HONG KONG -- The company behind China's space missions will float its civilian satellite operator in June as part of the government's push for state-owned enterprises to tap private capital.
The listing comes as the global space industry is poised for rapid growth, forecast to almost double from roughly $380 billion this year to $720 billion by 2030, according to the Space Foundation, which tracks the global industry.
Beijing-based China Satellite Communications Corp. plans to raise 1 billion yuan ($149 million) through an initial public offering on the Shanghai Stock Exchange, according to a source with direct knowledge of the matter. The company is a subsidiary of military-linked China Aerospace Science and Technology Corp., which has designed and manufactured most of China's satellites.
The satellite operator -- commonly known as China Satcom -- currently has a Hong Kong-listed unit, Hong Kong APT Satellite. The planned listing will bring the rest of its operations to the stock market. China Securities Co. will sponsor the listing.
China Satcom was originally aiming for an IPO of 1.28 billion yuan, according to the preliminary prospectus it filed last year with the China Securities Regulatory Commission.
While the IPO size is modest in the context of the satellite industry, fundraising is not the main purpose, said the source, who was briefed at a recent IPO meeting and asked not to be identified because the details were private.
"China Satcom is not short of cash. It filed the application only because it has to," the person said, citing Beijing's desire to reform state-owned enterprises as the major reason.
In recent years, Chinese leaders have ramped up efforts to rejuvenate state behemoths with private capital in a bid to make those companies bigger, stronger and richer without piling up bank debt. Under that guidance, China Railway Group said in February that it will hold an IPO for its subsidiary that operates the high-speed rail line between Beijing and Shanghai. Meanwhile, China Eastern Airlines has pledged to list its logistics unit.
When asked whether its proposed listing is the result of government pressure, China Satcom simply said in an email statement that the company plans to use the funding to launch its second high-throughput satellite, which is scheduled to go into orbit later this year. High-throughput satellites represent a new generation of satellite technology that can transfer data faster and at lower costs. China Satcom launched its first high-throughput satellite in 2017.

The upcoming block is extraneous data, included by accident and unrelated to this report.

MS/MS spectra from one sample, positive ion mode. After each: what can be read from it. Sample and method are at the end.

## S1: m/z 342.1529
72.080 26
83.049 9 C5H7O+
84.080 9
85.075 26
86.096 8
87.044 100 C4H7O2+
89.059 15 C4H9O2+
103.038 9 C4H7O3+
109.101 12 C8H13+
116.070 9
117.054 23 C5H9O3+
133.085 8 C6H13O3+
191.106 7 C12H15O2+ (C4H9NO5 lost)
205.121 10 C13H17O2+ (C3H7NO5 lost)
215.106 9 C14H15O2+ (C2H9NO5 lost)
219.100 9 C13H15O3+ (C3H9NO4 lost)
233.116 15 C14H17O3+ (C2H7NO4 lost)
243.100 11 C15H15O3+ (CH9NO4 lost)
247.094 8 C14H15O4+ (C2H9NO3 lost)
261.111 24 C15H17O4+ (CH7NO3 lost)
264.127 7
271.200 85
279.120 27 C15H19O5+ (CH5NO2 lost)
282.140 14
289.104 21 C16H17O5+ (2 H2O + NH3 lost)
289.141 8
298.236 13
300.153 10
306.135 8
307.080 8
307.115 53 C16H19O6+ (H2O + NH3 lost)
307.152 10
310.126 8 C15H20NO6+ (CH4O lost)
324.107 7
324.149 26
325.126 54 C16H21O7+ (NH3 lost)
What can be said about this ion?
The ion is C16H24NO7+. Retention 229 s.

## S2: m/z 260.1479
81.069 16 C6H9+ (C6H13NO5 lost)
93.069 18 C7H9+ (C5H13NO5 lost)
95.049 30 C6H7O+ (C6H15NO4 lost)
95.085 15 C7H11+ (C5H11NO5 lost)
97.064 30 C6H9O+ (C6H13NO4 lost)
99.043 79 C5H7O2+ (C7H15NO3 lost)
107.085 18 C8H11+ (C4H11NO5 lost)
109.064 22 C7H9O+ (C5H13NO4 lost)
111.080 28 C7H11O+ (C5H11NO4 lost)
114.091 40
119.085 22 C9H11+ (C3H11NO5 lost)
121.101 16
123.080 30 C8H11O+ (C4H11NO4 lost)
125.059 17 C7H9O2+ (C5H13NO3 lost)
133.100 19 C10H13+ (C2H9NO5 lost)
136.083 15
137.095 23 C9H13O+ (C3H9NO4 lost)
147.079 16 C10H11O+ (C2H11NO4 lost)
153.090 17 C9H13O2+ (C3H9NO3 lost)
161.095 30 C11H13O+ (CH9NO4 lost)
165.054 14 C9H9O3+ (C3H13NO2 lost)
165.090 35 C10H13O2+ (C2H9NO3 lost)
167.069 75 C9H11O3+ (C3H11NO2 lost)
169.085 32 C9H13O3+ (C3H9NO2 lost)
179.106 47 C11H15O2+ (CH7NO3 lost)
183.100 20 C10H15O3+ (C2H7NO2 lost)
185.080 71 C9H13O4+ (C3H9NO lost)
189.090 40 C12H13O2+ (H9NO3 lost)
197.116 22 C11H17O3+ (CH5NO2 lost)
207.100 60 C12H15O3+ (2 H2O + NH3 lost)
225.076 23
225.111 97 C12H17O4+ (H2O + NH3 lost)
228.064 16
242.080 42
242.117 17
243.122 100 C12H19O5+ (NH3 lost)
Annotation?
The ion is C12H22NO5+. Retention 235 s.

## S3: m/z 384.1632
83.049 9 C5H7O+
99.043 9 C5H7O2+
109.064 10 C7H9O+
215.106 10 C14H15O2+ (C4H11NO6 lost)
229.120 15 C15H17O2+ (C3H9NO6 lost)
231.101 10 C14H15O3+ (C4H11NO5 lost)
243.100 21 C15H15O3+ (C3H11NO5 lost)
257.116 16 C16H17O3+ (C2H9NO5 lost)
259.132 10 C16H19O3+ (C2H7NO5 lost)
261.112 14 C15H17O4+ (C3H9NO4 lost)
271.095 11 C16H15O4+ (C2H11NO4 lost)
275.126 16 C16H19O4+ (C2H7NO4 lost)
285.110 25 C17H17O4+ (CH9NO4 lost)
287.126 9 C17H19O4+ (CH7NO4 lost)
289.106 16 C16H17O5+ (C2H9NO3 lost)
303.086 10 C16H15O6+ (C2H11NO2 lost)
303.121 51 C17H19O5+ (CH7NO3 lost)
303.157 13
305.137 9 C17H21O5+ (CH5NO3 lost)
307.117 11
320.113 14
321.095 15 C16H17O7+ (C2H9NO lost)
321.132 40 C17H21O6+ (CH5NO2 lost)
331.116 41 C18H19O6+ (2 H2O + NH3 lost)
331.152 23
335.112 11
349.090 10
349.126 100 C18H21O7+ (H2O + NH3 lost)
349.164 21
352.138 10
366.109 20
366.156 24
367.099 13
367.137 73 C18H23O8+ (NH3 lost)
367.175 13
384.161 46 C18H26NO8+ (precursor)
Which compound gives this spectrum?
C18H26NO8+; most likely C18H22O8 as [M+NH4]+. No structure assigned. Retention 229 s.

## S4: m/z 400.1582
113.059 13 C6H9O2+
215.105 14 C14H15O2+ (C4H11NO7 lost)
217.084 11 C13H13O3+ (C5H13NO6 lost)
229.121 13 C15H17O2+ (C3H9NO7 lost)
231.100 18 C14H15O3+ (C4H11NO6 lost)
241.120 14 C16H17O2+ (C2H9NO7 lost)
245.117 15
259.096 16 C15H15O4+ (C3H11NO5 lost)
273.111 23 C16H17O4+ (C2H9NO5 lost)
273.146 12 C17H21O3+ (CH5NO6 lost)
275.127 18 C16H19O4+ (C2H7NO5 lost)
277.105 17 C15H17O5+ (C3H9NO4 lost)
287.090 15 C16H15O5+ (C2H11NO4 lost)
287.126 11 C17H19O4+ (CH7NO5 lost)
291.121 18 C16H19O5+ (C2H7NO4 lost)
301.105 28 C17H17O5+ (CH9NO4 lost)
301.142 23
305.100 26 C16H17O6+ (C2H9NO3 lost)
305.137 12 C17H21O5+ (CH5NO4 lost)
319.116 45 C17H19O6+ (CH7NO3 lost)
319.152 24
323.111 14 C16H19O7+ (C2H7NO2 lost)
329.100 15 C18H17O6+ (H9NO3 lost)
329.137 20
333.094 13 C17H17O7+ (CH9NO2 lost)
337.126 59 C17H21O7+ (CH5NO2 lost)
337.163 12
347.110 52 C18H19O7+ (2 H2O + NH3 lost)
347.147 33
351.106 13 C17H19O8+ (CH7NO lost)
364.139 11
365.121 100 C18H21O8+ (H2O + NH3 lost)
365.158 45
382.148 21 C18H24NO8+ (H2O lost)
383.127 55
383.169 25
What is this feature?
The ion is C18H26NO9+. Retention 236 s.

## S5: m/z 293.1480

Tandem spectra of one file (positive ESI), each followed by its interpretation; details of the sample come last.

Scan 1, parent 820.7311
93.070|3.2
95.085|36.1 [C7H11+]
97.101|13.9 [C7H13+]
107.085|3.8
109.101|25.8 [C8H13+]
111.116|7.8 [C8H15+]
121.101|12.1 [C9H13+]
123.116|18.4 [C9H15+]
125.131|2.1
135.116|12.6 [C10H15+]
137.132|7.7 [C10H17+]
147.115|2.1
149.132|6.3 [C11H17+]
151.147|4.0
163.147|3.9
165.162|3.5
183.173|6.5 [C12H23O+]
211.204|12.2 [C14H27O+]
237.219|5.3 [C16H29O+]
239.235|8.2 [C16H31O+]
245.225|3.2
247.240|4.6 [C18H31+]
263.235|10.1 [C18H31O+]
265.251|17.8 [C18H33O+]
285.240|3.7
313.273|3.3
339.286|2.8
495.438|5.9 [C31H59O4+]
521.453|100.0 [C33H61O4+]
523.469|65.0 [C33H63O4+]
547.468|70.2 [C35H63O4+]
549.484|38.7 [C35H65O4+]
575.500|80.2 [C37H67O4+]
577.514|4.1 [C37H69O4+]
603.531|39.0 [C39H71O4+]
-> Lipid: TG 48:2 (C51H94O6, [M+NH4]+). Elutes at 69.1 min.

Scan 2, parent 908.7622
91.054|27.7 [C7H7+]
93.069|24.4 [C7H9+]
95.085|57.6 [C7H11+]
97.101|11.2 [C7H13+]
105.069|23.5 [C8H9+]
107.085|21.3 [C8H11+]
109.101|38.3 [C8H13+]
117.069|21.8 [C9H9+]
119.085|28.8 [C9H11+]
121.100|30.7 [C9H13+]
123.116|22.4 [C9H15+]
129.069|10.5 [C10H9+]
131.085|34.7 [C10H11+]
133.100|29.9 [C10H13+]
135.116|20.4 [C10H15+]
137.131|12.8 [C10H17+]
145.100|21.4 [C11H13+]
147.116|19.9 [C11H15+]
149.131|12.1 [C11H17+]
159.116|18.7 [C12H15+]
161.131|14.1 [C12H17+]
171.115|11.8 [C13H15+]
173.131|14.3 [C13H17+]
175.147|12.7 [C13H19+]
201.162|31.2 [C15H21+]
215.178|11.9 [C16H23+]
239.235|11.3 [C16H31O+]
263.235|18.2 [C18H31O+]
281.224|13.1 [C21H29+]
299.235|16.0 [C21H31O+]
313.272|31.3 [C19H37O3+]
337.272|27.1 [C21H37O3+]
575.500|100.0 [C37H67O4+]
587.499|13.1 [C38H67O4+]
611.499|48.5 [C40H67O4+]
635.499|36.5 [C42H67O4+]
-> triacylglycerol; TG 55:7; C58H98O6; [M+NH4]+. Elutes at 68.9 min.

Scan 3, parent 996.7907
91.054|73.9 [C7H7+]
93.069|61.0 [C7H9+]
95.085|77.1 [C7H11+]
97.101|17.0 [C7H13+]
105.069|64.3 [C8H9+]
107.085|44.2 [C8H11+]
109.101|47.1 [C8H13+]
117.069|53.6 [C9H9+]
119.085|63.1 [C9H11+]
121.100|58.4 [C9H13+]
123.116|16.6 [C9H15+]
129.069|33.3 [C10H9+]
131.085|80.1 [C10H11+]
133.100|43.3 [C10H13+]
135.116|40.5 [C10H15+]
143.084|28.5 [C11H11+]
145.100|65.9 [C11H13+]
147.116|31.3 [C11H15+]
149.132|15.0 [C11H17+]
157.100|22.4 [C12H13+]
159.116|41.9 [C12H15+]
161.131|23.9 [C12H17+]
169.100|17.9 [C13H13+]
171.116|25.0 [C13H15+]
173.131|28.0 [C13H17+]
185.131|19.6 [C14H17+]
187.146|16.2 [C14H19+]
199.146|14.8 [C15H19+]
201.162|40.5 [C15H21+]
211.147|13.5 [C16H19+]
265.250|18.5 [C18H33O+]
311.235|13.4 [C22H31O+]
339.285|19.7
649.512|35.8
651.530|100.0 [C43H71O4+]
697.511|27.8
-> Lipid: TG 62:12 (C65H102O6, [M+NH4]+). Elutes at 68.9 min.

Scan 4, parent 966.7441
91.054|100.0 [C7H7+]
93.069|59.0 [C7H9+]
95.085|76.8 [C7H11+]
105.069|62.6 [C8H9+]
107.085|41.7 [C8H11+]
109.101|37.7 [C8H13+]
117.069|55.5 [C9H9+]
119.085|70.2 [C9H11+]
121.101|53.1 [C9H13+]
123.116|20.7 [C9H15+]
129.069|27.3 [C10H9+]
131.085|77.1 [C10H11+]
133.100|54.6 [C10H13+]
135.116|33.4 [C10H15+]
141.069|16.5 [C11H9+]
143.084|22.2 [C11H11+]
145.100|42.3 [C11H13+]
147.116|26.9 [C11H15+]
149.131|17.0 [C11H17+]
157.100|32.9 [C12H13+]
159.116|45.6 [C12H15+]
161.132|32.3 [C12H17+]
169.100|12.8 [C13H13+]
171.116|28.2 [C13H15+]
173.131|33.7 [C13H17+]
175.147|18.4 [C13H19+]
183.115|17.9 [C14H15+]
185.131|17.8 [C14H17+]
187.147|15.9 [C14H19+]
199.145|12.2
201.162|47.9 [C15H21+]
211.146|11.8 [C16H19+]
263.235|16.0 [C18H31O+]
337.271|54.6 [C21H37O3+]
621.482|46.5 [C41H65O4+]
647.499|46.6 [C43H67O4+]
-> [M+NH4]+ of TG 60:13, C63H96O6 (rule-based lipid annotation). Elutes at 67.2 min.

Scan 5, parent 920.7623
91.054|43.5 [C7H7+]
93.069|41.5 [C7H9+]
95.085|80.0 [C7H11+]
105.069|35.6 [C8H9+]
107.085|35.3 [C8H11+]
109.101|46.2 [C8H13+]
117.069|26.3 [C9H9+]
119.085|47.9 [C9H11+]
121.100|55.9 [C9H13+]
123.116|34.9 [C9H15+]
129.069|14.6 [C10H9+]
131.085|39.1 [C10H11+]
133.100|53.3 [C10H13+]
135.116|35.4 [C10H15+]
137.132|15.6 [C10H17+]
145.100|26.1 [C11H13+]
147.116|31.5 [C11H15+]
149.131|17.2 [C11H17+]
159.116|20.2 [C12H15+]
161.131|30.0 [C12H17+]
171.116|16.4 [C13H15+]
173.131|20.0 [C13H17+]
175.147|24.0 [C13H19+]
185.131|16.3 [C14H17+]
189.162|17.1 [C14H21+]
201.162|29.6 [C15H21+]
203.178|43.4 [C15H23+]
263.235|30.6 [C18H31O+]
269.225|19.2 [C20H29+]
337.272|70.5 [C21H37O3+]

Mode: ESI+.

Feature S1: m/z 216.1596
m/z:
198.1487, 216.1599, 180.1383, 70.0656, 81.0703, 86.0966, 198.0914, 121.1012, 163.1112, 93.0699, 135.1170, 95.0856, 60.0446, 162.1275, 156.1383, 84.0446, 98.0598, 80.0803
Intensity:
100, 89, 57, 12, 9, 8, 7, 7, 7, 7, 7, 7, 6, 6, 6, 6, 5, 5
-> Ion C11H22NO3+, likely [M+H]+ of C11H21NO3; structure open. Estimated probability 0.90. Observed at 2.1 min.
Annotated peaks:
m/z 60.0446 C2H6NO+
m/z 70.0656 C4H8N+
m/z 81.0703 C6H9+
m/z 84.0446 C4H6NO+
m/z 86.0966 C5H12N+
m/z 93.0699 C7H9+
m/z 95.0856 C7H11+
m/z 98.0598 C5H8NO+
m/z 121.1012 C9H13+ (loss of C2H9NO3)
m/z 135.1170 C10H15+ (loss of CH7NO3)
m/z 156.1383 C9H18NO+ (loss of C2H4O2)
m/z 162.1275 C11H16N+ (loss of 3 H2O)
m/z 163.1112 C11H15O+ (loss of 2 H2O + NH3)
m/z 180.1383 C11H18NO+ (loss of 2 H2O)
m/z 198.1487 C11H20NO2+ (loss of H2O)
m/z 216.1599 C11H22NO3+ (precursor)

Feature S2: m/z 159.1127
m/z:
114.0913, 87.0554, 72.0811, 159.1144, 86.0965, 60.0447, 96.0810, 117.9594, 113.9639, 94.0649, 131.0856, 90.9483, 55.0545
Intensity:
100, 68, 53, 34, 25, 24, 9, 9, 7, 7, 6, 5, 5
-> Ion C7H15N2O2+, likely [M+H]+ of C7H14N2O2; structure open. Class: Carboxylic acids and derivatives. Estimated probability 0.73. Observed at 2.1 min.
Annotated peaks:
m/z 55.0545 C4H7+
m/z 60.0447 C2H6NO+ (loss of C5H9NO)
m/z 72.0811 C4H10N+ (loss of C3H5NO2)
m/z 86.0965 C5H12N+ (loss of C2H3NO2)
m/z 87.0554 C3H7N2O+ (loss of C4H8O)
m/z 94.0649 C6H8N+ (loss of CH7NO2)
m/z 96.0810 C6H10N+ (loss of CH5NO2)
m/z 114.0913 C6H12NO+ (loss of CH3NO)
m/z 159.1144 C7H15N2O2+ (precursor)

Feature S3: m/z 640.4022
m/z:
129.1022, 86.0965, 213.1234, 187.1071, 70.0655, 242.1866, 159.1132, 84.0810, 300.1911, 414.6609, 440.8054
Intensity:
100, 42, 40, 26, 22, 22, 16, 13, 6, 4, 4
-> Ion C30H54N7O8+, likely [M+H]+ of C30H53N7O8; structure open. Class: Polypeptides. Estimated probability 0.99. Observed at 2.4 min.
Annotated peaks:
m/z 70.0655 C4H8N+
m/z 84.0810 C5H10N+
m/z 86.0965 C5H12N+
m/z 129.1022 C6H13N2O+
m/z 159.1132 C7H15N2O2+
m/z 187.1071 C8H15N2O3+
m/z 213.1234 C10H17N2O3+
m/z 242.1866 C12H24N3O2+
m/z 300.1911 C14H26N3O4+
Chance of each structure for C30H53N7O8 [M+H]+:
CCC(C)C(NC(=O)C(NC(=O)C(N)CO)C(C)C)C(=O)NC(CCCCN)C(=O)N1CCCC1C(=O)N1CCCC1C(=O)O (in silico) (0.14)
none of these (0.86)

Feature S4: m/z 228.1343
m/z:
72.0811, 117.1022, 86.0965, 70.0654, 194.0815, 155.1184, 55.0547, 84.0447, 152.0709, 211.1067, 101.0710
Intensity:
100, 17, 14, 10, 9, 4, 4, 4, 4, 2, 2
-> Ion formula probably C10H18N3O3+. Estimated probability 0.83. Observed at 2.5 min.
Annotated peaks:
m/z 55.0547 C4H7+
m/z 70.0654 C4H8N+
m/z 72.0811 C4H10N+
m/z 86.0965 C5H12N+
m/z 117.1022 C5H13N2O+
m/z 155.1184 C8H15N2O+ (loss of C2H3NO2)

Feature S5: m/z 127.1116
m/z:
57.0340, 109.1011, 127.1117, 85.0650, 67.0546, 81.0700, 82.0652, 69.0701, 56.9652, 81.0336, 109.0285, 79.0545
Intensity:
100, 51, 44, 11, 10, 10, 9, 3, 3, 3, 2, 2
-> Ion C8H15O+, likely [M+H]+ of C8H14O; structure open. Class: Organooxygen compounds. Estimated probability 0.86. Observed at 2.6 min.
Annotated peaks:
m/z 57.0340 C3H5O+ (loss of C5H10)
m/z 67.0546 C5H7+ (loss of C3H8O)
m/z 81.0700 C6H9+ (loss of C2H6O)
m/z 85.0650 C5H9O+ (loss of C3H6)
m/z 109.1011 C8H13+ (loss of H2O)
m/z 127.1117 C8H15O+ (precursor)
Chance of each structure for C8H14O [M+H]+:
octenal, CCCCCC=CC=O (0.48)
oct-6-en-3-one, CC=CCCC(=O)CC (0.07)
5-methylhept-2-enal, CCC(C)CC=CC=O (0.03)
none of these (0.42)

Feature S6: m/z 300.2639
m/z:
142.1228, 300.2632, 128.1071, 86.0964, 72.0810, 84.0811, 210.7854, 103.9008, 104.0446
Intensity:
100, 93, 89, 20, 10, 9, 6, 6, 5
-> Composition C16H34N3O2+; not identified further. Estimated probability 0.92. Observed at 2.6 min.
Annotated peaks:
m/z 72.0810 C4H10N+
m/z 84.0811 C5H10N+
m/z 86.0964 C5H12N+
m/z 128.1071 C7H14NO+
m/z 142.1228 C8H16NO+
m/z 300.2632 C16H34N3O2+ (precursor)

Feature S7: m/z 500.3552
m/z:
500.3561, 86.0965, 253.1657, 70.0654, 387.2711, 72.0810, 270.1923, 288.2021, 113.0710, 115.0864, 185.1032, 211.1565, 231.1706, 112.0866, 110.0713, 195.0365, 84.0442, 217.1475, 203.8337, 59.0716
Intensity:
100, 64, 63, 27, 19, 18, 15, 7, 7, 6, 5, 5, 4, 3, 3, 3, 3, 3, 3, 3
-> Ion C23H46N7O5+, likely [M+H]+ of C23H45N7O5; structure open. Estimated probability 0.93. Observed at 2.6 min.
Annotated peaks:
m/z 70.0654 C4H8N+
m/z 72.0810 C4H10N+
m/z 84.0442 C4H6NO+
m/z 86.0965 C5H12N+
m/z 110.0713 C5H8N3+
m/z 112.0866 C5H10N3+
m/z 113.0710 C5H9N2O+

The listing comes as countries around the world race to take advantage of the growing commercial opportunities in space, arising from falling launch costs and cheaper, smaller satellites.
China's space sector is on the rise, fueled by both political will and market potential. Shanghai-based startup LinkSure Network, for example, aims to build a constellation of 272 small satellites by 2026 to provide satellite-based internet service worldwide, with the first one set for launch this year.
New York-listed Alibaba Group Holding, meanwhile, launched a mini-space station in 2018 for its annual Singles Day sales gala. As the platform orbited the earth, it sent out promotion messages and digital gift money to global shoppers, helping the Chinese e-commerce giant clock up 213.5 billion yuan in sales within 24 hours. Alibaba did not disclose how the space station would be used beyond sales promotion.
China Satcom said it will tap into ship and aviation communications, e-learning and other business opportunities through the use of high-throughput satellites, according to its preliminary prospectus.
The company currently has 16 satellites in service and reported revenue of 2.6 billion yuan in 2017, roughly 40% of which came from overseas markets. It also logged a net profit of 388.5 million yuan during the same period.
Wen Yunsong, son of former Chinese Prime Minister Wen Jiabao, served as China Satcom's chairman between 2012 and 2015 and then stayed on as a director until 2017.